Now is the Time!: Building Community Resilience in Response to COVID-19 and the Climate Crisis

Now is the Time!: Building Community Resilience in Response to COVID-19 and the Climate Crisis

by Fred Irwin
Now is the Time!: Building Community Resilience in Response to COVID-19 and the Climate Crisis

Now is the Time!: Building Community Resilience in Response to COVID-19 and the Climate Crisis

by Fred Irwin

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Overview

NOW IS THE TIME! is the story of Transition Town Peterborough, a not-for-profit organization located in Peterborough, Ontario, Canada, evolving in real time during the COVID-19 pandemic and the Climate Crisis, as told by its founding director. It is the story of the building blocks of achieving more resilient communities during the multiple crises of energy, economics, environment and equity, including social, racial, economic and the distribution of energy.

As founder of the Kawartha Loon local currency issued by Transition Town Peterborough, the author writes vividly from experience on how the global economy continues to hollow out local communities such as Peterborough, and how they can fight back and become much more resilient by building their own economiclocalization infrastructure, supporting all life essentials including food water, energy, culture, and wellness.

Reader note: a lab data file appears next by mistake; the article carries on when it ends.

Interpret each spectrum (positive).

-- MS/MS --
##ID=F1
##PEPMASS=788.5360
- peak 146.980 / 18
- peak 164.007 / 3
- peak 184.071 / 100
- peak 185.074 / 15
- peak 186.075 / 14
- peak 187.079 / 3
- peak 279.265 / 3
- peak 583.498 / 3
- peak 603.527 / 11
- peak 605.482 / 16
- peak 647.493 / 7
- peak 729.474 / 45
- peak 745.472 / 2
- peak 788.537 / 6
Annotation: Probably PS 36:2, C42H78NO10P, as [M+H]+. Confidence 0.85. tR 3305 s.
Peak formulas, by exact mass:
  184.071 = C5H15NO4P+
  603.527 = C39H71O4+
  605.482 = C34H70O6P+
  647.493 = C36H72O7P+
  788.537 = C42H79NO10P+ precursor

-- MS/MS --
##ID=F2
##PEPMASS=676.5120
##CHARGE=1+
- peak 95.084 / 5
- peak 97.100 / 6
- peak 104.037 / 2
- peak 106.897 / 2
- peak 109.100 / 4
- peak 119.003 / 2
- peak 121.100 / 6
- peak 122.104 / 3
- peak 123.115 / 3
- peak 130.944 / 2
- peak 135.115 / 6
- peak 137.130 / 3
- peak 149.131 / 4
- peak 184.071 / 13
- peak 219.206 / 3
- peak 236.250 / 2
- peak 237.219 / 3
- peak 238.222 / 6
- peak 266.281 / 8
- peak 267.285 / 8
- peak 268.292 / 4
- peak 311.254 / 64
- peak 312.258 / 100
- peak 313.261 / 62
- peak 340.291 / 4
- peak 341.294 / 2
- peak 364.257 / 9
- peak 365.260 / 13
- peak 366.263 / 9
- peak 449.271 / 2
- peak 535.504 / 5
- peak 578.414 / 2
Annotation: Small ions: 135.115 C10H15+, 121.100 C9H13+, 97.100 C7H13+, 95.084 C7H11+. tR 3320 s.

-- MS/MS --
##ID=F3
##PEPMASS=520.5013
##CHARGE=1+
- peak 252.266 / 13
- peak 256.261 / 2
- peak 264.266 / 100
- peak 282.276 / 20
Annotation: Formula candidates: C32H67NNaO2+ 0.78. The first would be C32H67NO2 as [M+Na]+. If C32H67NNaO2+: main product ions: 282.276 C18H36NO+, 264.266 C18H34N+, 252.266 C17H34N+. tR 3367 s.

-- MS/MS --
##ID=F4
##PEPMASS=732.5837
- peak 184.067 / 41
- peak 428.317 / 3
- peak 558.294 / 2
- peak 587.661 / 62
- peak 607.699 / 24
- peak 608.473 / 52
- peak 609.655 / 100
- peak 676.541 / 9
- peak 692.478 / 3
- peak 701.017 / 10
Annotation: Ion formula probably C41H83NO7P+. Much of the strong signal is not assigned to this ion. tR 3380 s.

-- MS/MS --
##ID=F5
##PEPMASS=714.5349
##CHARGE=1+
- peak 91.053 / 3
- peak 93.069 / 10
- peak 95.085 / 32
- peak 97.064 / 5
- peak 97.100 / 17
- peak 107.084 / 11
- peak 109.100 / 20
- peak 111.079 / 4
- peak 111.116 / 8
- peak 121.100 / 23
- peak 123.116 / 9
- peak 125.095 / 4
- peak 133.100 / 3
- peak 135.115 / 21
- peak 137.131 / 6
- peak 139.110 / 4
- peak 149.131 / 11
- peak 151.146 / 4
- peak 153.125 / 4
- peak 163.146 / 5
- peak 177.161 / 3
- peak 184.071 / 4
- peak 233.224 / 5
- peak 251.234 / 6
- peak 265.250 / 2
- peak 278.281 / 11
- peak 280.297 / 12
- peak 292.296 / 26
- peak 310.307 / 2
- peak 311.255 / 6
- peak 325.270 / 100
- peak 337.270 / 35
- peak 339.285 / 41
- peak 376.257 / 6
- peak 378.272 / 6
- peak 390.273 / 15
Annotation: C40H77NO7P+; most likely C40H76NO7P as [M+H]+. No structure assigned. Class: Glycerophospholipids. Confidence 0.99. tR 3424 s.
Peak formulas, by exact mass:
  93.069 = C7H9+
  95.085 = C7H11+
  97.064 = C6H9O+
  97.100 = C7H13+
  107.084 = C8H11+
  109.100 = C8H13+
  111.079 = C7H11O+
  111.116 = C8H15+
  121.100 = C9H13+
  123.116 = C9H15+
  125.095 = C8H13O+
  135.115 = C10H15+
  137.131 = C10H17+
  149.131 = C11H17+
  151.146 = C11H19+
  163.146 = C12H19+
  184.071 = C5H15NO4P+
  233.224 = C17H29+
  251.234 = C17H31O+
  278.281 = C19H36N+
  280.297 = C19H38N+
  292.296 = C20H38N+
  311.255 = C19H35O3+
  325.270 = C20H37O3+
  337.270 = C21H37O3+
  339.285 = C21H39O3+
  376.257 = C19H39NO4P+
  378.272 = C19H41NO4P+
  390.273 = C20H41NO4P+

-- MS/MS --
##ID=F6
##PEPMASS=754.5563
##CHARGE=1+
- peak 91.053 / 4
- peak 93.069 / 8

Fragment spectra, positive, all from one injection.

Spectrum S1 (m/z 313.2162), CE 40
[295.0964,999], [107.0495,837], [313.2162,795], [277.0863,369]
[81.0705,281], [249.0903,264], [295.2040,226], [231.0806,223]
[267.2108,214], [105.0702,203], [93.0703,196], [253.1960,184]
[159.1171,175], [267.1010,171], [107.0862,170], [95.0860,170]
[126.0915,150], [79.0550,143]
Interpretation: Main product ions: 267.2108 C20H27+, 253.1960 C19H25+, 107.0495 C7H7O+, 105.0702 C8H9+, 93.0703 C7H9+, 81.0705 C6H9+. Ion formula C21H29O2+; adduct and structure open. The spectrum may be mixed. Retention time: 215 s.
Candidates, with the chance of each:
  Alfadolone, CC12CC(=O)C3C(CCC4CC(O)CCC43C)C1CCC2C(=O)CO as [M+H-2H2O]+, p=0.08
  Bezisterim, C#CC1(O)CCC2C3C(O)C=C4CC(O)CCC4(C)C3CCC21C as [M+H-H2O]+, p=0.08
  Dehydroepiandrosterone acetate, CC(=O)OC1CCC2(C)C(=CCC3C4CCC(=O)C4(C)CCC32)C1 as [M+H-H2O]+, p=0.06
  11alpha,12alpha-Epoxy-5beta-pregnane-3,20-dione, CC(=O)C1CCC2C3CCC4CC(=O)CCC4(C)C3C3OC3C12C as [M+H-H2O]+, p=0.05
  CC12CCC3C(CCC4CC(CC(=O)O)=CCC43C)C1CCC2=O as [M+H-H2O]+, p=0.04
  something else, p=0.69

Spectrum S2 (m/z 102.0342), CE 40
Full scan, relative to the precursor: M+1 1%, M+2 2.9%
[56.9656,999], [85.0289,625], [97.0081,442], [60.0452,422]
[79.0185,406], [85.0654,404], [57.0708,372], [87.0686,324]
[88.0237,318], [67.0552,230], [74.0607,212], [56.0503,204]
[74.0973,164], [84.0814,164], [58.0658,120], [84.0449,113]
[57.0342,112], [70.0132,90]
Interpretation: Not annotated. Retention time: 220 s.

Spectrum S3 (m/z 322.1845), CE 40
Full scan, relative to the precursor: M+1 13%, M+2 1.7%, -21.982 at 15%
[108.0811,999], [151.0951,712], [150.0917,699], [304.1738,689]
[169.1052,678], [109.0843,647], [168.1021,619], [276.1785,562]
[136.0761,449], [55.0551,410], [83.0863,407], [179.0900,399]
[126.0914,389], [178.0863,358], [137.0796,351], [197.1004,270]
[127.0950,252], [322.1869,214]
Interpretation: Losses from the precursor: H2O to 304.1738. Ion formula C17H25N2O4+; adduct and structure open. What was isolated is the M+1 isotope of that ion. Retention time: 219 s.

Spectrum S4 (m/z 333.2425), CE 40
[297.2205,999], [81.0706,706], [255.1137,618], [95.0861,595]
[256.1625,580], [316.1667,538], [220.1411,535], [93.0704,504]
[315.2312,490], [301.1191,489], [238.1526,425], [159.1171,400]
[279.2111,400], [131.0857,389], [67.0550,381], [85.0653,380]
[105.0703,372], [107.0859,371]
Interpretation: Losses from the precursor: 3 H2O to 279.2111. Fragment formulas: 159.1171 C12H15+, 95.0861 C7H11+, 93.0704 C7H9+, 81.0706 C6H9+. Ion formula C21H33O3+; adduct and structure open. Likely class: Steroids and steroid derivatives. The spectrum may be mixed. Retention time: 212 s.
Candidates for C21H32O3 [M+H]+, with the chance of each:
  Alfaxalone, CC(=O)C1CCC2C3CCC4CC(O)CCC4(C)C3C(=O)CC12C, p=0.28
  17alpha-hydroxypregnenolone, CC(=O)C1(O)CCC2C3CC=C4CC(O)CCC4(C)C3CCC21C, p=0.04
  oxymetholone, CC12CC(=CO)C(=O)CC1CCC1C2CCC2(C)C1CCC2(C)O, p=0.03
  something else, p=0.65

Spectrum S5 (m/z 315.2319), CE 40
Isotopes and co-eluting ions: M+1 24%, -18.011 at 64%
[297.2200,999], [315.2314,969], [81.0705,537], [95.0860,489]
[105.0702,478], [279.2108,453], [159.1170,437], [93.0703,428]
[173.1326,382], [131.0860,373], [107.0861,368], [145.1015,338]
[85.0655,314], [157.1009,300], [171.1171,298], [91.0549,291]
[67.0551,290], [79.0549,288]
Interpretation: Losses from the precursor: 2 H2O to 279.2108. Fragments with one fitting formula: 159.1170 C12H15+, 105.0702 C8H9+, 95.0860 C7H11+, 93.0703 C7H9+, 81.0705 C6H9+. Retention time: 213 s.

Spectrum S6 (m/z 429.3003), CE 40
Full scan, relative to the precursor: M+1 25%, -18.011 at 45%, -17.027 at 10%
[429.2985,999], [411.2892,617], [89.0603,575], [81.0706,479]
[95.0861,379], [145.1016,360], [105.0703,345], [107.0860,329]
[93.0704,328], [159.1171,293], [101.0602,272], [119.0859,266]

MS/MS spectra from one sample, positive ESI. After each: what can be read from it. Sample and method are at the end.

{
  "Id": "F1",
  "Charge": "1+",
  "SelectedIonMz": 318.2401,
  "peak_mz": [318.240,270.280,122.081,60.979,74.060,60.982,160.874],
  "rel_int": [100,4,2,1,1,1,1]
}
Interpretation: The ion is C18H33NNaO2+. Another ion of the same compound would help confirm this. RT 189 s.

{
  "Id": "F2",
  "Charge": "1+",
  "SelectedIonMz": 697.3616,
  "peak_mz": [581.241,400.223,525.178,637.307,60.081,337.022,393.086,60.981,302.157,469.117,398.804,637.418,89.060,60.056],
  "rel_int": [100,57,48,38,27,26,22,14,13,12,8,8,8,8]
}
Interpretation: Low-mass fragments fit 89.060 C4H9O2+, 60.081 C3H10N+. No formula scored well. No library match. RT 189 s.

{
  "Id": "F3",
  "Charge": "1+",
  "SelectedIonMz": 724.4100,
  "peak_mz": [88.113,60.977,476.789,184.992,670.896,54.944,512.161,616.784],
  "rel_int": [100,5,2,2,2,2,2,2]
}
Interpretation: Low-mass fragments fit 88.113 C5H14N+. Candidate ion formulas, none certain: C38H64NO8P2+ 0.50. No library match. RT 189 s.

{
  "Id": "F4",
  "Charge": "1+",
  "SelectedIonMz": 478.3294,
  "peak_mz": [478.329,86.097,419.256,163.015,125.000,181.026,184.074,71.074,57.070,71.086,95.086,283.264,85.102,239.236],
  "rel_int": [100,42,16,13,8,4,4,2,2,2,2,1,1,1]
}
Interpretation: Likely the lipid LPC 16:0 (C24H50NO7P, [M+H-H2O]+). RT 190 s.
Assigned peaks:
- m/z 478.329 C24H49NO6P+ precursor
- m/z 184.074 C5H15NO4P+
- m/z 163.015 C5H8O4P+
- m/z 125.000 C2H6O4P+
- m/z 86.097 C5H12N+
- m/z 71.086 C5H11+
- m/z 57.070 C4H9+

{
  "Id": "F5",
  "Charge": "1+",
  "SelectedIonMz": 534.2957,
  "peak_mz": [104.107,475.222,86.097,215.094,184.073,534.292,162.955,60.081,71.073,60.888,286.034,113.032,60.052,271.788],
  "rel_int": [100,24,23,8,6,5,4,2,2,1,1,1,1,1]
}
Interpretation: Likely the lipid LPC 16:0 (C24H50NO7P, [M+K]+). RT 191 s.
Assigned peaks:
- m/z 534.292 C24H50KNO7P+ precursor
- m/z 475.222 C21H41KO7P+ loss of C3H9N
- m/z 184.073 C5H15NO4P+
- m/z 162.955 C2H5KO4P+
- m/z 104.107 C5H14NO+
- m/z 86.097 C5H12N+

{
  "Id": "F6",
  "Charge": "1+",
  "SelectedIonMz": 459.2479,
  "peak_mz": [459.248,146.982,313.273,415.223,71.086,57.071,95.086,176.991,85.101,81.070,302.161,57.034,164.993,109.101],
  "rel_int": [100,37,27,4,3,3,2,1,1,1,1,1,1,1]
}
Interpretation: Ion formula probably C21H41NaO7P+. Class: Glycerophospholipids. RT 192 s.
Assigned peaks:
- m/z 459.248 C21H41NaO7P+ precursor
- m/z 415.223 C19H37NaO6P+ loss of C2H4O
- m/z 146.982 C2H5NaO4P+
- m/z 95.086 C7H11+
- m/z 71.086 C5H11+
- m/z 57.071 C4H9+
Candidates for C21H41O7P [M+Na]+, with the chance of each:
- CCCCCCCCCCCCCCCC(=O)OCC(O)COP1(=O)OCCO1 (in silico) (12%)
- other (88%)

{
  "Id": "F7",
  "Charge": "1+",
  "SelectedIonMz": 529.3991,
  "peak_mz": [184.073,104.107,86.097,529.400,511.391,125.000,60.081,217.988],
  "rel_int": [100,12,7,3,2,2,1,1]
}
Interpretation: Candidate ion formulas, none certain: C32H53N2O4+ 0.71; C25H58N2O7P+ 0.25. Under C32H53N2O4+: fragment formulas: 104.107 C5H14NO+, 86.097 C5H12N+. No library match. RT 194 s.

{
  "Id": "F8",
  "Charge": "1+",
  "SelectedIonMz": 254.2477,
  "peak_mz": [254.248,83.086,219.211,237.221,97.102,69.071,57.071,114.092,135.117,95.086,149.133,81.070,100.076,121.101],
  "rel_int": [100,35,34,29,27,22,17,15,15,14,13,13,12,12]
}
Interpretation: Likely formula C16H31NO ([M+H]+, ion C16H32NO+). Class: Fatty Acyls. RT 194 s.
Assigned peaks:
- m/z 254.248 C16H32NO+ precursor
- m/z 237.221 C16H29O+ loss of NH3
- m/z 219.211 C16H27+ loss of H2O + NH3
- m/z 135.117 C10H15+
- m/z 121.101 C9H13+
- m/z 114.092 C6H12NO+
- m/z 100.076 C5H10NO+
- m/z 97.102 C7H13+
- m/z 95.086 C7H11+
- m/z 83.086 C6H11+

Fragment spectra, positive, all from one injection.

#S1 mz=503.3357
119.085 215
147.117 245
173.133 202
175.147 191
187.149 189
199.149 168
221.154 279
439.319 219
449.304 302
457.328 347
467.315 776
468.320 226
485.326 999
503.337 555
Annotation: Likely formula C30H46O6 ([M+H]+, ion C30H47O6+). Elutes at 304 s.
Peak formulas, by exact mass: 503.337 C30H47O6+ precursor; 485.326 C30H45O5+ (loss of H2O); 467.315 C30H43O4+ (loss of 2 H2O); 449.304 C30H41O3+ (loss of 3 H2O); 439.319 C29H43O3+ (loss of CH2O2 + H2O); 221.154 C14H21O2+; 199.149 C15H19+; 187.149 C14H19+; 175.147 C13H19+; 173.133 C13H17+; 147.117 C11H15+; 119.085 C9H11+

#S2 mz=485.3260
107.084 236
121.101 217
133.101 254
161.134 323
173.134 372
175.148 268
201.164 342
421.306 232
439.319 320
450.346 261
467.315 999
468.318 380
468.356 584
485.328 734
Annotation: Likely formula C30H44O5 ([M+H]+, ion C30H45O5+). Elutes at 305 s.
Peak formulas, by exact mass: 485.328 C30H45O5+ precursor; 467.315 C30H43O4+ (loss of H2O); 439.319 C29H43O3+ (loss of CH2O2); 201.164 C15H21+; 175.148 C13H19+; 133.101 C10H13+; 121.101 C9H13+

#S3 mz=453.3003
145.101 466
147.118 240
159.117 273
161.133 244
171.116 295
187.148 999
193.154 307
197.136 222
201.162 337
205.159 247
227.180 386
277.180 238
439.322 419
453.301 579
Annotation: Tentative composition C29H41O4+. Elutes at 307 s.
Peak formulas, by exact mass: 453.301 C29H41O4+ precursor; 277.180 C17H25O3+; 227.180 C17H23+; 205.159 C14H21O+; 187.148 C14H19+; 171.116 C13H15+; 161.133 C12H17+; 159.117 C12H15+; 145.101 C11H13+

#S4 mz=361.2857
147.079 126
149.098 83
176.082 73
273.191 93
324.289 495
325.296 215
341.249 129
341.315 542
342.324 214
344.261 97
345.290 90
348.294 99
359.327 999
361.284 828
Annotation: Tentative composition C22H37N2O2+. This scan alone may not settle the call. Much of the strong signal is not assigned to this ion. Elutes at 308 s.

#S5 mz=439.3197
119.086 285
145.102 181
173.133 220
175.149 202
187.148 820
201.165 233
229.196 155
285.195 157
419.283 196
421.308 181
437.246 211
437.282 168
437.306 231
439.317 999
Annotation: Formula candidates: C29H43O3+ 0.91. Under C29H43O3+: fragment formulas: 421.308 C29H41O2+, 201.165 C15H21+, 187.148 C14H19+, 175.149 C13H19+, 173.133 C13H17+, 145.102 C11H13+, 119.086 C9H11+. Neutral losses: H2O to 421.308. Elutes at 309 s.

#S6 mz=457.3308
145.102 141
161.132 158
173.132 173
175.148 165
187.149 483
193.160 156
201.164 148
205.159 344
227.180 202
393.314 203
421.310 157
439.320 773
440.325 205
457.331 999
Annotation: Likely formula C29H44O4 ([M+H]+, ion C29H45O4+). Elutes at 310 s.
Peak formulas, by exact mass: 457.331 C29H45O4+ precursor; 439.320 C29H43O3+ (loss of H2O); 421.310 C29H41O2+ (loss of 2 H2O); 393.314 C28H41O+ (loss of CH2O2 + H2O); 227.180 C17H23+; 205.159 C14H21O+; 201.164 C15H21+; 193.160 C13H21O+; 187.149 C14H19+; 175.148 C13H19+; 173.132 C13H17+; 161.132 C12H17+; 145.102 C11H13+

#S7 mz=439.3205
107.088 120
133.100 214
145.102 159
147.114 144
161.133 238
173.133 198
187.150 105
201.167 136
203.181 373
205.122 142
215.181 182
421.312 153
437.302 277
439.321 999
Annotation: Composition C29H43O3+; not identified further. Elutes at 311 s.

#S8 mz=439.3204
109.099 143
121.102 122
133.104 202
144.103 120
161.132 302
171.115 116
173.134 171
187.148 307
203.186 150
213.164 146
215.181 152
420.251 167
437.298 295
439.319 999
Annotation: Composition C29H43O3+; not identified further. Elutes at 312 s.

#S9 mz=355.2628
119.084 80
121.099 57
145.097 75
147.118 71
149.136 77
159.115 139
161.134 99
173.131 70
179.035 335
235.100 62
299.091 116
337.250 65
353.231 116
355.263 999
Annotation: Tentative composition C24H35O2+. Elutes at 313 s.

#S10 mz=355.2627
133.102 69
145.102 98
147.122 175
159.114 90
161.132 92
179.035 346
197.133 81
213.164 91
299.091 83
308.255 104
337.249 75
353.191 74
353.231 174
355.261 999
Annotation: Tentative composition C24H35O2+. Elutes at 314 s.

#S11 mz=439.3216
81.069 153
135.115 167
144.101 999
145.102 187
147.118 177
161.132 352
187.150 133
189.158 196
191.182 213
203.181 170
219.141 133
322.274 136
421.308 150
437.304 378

"The securing of life essentials is paramount to any community resilience strategy, a budgetary understanding that funding for the security of life essentials can only be compared to funding for our essential workers, including police, fire, ambulance, bus drivers, health care, and teachers, to name some of the most prominent."

Further, the author takes aim at global corporations, national governments, and the United Nations for collectively greenwashing the environmental movement's direction to get off all fossil fuels and reduce GHG emissions by promoting sustainable development, giving cover to the continued pursuit of economic growth-the very cause of increasing GHG emissions. This continuing charade perpetuated on the real economy, where 99 percent of the global population actually lives, has accelerated the movement towards localization and the economics of happiness.